It is oppressively hot right now. I'm okay with the smoldering and the sweating and the sunburn – but not the shorts. There are just some people better off wearing pants.

I'm one of them. I fully understand the harm of exposing other people to my legs. My legs are so pale and skinny it looks like I'm using toothpicks to serve my feet as hors d'oeuvres. Yet I sometimes still wear shorts. Frankly, I'm sorry.

I try to wear pants as often as possible. I even own a pair of really long shorts so that I can pretend they're pants. Really, it's so other people can pretend they're pants. I don't have to pretend – I know what my legs look like already, and I don't mind them so much. Mainly because I don't have to look at them head on. If I did, I'd probably need to buy a visor.

My problem is accentuated by the naivet̩ I had as a 15-year-old. When I started working out, I just wanted to look buff Рin other words, I spent a lot of time working on my chest and arms without touching my legs. So now I have a regular-sized torso on top of my super-skinny legs. From a certain distance, I look like a midget on stilts. Picture the top-half of a He-Man figure on the bottom of a GI-Joe and you're starting to get the idea.

I know I'm not suited for shorts, and I can joke about it. If someone came up to me and asked for an hors d'oeuvre, I'd probably laugh. Even more that I cut-and-pasted the word hors d'oeuvre from the first time I looked it up in the dictionary. And when I cut-and-pasted it a second time to point out that I cut-and-pasted it. I'm not risking typing that thing again. Spelling, like wearing shorts, is another thing I just shouldn't do.

My point is that people need to have a sense of humor about their deficiencies. You will rarely find me in shorts – but more rarely you will find me with a short fuse. I admit my flaws – I'm proud that I'm honest enough with myself to recognize them. And one of them is legs better suited for a runway model than a grown man.

I was recently introduced to someone who learned I was a comedian. "Watch out," she said. "I've also been known to crack a few jokes." What she should have said was that over the course of her entire life, she'd told three jokes, all of which were so galactically appalling that they raised her to infamy. By telling me she's known for cracking jokes, she called attention to her poor sense of humor. Then while I waited for her to be funny, her quality jokes were in short (badum!) supply. I swear she told a joke just like that.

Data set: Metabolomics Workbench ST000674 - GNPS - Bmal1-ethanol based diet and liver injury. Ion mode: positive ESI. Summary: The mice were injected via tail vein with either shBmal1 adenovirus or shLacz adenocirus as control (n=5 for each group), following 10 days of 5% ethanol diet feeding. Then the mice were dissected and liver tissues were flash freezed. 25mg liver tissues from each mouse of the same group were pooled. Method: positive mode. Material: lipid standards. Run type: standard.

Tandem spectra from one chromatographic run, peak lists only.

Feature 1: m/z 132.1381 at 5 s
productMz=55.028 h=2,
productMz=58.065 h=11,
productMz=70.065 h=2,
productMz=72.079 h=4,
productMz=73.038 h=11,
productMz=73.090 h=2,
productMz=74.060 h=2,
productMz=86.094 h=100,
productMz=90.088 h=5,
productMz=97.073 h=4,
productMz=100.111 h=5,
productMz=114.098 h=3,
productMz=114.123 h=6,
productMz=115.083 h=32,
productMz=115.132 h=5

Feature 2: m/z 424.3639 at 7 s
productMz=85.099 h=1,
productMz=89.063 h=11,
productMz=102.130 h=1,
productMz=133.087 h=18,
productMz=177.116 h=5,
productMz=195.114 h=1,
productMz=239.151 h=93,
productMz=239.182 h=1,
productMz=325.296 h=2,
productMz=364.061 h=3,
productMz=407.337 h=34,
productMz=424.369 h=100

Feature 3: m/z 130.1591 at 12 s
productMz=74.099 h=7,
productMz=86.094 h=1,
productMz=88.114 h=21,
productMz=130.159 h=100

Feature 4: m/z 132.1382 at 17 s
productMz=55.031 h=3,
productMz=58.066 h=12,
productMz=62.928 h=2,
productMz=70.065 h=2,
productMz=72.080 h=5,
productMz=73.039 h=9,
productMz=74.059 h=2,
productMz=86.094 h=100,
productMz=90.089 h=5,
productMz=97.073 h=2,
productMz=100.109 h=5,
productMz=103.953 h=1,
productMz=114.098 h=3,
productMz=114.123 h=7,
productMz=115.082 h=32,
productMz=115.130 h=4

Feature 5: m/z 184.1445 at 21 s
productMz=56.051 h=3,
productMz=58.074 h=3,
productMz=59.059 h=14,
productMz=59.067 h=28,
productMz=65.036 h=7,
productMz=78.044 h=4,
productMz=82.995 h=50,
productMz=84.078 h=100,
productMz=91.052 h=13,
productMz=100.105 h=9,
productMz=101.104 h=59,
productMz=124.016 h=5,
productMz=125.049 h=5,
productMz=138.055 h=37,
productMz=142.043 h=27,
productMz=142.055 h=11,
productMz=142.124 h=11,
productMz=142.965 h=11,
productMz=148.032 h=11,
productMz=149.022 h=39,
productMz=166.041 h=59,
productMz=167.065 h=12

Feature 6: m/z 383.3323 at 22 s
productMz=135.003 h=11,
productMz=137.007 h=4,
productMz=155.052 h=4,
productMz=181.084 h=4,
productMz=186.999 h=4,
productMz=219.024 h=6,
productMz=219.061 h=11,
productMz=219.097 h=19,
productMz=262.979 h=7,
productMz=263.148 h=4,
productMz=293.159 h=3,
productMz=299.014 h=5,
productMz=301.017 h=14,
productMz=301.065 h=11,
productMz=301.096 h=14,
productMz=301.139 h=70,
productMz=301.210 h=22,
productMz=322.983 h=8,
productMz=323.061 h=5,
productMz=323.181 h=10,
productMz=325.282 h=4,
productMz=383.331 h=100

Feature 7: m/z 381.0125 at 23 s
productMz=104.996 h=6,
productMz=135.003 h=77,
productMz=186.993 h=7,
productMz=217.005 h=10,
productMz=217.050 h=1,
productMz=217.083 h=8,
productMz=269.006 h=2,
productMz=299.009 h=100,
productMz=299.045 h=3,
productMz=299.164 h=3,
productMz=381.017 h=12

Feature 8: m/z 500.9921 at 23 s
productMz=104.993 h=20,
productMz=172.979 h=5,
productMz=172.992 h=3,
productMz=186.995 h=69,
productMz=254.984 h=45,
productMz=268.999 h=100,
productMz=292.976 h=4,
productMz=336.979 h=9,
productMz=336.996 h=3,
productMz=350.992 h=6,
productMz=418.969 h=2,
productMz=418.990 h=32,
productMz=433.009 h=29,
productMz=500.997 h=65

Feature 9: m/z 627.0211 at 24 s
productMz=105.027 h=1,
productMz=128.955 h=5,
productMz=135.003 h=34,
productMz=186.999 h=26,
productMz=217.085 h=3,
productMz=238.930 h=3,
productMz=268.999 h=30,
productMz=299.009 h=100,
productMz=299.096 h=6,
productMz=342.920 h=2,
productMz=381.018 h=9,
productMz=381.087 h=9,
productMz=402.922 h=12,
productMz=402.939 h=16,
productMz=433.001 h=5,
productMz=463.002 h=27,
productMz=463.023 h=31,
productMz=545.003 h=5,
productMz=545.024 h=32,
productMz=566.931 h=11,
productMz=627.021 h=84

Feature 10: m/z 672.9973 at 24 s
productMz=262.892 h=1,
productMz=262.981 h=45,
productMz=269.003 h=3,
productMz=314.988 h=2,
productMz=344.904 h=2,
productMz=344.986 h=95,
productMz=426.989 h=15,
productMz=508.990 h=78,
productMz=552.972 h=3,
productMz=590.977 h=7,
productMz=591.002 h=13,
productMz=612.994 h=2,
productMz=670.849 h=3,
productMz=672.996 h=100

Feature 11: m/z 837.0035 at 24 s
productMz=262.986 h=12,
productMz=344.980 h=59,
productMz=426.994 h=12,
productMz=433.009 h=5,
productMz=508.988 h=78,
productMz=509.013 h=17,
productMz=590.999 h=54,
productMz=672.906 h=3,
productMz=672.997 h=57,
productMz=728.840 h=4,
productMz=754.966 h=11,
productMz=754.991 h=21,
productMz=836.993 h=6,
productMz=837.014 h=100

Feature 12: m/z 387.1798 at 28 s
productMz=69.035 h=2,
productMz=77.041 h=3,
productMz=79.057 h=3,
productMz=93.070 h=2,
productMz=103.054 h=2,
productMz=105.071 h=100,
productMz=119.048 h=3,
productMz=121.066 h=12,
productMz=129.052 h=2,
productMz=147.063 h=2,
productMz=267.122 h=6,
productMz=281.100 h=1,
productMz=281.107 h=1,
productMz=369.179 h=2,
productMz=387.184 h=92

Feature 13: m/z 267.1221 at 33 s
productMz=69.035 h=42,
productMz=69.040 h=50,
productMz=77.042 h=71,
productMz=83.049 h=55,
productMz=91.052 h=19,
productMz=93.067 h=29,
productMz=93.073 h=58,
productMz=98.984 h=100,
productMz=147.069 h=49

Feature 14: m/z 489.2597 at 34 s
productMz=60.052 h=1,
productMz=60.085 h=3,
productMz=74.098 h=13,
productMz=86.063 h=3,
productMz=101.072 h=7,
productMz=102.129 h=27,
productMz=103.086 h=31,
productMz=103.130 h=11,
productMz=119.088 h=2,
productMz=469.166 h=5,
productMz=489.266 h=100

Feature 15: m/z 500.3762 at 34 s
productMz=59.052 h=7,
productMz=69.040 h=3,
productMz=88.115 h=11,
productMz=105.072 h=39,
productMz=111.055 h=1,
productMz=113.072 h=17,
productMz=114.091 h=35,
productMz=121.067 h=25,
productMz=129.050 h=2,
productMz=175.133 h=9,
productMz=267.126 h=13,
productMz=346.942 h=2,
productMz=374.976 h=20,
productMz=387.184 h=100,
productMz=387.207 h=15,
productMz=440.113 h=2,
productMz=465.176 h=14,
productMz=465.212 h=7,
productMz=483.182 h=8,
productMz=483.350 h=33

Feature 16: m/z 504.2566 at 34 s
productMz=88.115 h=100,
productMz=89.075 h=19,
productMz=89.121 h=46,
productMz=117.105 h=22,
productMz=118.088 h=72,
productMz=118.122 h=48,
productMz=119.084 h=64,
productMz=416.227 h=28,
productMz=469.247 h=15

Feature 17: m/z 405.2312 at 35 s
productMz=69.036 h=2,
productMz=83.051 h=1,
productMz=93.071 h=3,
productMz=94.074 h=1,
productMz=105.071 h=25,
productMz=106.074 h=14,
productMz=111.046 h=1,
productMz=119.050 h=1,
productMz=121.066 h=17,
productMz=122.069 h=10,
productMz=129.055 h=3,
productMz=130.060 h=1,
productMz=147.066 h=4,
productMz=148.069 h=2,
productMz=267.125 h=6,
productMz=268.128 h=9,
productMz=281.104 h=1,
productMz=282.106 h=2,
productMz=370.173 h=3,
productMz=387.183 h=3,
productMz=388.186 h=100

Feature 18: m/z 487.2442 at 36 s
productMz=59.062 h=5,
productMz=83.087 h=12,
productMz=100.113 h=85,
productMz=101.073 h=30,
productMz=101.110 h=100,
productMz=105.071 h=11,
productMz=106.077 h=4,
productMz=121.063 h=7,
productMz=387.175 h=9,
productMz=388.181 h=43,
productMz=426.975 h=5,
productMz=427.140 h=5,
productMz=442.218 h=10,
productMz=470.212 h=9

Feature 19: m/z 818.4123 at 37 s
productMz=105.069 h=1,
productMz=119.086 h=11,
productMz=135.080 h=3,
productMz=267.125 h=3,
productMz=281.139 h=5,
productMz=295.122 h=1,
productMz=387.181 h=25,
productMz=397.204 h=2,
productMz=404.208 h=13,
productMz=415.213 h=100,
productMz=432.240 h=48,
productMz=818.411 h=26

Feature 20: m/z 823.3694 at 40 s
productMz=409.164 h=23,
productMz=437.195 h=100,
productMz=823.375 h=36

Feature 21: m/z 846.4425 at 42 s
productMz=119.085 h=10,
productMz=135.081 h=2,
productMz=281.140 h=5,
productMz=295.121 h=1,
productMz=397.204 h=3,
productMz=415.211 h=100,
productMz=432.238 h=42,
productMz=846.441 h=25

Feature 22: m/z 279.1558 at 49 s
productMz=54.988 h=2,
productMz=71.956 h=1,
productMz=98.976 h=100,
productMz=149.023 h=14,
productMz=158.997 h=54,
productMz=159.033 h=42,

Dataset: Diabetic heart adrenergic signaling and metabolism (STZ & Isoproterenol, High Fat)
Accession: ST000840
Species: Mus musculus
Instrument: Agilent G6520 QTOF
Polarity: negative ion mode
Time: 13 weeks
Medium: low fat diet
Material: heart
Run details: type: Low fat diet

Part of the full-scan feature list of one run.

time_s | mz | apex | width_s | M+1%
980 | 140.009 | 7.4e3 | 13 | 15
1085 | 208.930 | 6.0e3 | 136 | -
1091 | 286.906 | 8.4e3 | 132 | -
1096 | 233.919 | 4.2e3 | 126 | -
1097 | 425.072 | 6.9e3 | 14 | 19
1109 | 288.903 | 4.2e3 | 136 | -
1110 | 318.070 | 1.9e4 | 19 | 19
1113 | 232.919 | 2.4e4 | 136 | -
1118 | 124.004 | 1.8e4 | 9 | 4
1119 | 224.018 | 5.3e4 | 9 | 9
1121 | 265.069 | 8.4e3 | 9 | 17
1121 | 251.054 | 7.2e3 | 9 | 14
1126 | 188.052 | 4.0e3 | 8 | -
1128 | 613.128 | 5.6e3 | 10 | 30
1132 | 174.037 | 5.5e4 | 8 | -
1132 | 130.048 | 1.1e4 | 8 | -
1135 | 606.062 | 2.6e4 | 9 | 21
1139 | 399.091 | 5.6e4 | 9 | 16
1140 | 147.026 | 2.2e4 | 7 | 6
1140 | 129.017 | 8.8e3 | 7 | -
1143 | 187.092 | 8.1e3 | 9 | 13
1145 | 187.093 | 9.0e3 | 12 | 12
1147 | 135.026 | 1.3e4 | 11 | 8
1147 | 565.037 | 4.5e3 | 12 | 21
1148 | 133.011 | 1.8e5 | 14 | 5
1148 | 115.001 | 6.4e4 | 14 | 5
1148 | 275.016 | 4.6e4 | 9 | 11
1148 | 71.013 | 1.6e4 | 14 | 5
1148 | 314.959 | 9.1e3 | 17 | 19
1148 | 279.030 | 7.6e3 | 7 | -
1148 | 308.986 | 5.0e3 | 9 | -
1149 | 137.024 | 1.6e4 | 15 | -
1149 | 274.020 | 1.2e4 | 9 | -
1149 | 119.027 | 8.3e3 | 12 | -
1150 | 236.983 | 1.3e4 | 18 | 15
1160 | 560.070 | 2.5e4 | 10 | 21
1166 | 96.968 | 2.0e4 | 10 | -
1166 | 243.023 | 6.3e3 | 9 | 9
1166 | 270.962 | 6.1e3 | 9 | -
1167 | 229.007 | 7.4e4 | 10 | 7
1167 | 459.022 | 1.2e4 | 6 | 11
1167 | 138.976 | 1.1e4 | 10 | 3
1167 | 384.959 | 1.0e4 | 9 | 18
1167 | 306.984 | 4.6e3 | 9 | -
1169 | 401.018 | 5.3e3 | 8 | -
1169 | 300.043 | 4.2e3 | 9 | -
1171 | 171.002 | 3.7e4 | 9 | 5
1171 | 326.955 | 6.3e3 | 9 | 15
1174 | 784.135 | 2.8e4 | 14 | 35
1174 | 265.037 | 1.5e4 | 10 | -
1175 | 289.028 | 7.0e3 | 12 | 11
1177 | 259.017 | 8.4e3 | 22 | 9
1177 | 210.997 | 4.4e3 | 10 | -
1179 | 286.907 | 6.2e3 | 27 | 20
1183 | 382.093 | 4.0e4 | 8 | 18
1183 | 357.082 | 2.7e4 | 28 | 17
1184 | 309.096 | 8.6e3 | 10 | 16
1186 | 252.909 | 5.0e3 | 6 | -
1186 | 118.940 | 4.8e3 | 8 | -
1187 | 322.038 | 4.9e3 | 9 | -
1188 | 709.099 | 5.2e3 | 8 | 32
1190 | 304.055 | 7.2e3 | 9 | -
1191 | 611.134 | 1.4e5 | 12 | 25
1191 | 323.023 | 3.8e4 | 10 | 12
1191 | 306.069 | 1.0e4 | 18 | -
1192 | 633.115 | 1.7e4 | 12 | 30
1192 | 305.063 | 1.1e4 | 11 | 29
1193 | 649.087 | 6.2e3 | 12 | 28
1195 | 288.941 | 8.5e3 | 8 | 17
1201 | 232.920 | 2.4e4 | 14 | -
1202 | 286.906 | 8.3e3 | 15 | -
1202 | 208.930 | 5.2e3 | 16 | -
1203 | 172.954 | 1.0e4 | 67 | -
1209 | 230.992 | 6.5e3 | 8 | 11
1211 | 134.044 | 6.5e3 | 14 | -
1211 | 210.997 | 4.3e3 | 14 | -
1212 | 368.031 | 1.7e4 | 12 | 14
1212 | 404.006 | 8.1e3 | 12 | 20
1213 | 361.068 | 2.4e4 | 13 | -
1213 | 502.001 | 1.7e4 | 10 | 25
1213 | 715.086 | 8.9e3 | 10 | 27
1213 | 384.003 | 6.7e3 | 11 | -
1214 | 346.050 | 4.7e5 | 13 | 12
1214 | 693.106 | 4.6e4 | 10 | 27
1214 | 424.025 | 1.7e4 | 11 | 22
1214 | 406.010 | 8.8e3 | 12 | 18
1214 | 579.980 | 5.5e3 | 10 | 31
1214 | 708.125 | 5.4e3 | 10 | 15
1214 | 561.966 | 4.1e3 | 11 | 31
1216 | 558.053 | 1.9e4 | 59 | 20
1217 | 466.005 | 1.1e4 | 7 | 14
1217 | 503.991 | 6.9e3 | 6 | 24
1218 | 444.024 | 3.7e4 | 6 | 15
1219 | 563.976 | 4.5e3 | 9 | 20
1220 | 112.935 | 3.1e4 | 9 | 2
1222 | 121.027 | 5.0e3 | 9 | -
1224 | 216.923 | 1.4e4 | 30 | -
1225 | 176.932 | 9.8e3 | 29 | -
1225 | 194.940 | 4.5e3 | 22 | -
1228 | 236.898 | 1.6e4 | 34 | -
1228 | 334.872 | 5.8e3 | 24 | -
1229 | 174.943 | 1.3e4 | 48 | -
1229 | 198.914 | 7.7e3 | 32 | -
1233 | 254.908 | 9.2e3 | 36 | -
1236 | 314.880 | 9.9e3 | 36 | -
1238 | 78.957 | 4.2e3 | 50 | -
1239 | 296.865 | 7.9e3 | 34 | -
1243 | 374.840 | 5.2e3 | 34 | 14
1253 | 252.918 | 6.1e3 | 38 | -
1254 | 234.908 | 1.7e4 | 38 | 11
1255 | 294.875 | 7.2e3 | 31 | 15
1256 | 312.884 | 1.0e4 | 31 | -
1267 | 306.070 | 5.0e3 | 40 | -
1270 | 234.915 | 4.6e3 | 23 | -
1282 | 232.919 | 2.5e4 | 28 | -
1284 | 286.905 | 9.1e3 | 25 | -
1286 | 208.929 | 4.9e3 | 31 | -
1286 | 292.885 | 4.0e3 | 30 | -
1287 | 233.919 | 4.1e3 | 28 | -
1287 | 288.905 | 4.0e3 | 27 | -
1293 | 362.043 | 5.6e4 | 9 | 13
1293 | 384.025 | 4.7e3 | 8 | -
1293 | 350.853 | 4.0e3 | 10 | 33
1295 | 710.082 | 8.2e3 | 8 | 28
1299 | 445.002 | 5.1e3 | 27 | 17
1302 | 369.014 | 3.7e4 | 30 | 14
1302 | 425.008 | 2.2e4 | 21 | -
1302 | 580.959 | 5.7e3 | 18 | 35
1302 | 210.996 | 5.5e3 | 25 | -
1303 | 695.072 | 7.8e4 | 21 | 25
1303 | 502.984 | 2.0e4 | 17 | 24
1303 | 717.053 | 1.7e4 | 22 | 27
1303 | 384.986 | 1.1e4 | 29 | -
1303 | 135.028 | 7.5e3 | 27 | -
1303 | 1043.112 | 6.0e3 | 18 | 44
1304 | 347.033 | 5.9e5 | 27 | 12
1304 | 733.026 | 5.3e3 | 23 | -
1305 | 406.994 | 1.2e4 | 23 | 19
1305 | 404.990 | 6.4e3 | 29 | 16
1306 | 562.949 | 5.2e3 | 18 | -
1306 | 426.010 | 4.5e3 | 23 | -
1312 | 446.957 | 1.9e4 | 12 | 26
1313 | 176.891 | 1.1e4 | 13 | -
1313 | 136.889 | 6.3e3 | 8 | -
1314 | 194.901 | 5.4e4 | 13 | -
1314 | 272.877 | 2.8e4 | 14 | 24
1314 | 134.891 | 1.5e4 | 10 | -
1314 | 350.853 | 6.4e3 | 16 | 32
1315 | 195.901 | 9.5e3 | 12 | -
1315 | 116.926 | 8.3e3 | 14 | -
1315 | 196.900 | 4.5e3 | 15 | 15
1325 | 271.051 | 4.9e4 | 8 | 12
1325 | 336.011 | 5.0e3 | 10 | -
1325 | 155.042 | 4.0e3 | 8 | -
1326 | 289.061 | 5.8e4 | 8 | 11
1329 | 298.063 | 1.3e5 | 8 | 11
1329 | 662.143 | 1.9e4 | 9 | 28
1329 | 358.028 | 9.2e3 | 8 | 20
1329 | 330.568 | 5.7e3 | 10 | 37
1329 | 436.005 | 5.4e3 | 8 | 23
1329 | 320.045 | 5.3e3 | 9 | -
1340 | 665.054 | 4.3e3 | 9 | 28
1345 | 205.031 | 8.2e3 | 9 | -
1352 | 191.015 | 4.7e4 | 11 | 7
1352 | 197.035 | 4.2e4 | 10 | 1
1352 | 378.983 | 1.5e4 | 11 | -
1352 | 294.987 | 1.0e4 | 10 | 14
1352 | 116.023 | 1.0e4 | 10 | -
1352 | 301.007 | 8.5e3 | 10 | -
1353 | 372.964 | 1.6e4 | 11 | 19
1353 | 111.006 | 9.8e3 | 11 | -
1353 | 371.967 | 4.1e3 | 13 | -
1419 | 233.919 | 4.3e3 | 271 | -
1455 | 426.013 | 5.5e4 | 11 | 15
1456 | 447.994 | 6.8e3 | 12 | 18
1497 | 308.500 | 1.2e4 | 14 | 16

I know people who claim to be excellent listeners and monopolize the conversation. I've met people who talk about how great they are at poker and then leave the table in three hands. I've even come across someone who complained about how bored she was in class due to her vast intellectual superiority, which is obviously why she failed out of her junior college.

No one can be good at everything – we all have faults. But some of us accentuate them through a process of ignoring. Even those perfect people that you know—and we all know a few—have their flaws. Sure, they may be attractive, athletic, brilliant, and look good in shorts, but can they play the beat to Wipeout on their desk with their eyes closed? I think not!

I am good at enough things that I don't mind getting the short (badum!) end of the stick at others. I used to want to be the best at everything – I just had to be funniest, smartest, cutest, most athletic, and able to play the beat to Wipeout on my desk with my eyes closed. And the only two things I was actually the best at were over-promising and under-delivering. I couldn't even do that Wipeout thing so well. I always got the first few seconds okay, but then there were those three hard beats in a row that totally threw me.

I am much happier now that I've begun to admit what I can't do. And when the weather calls for it, I still wear shorts on occasion. But I am also fine with wearing pants when I need to.

And yes, that last sentence was a metaphor. Which is a much easier word to spell than hors d'oeuvre.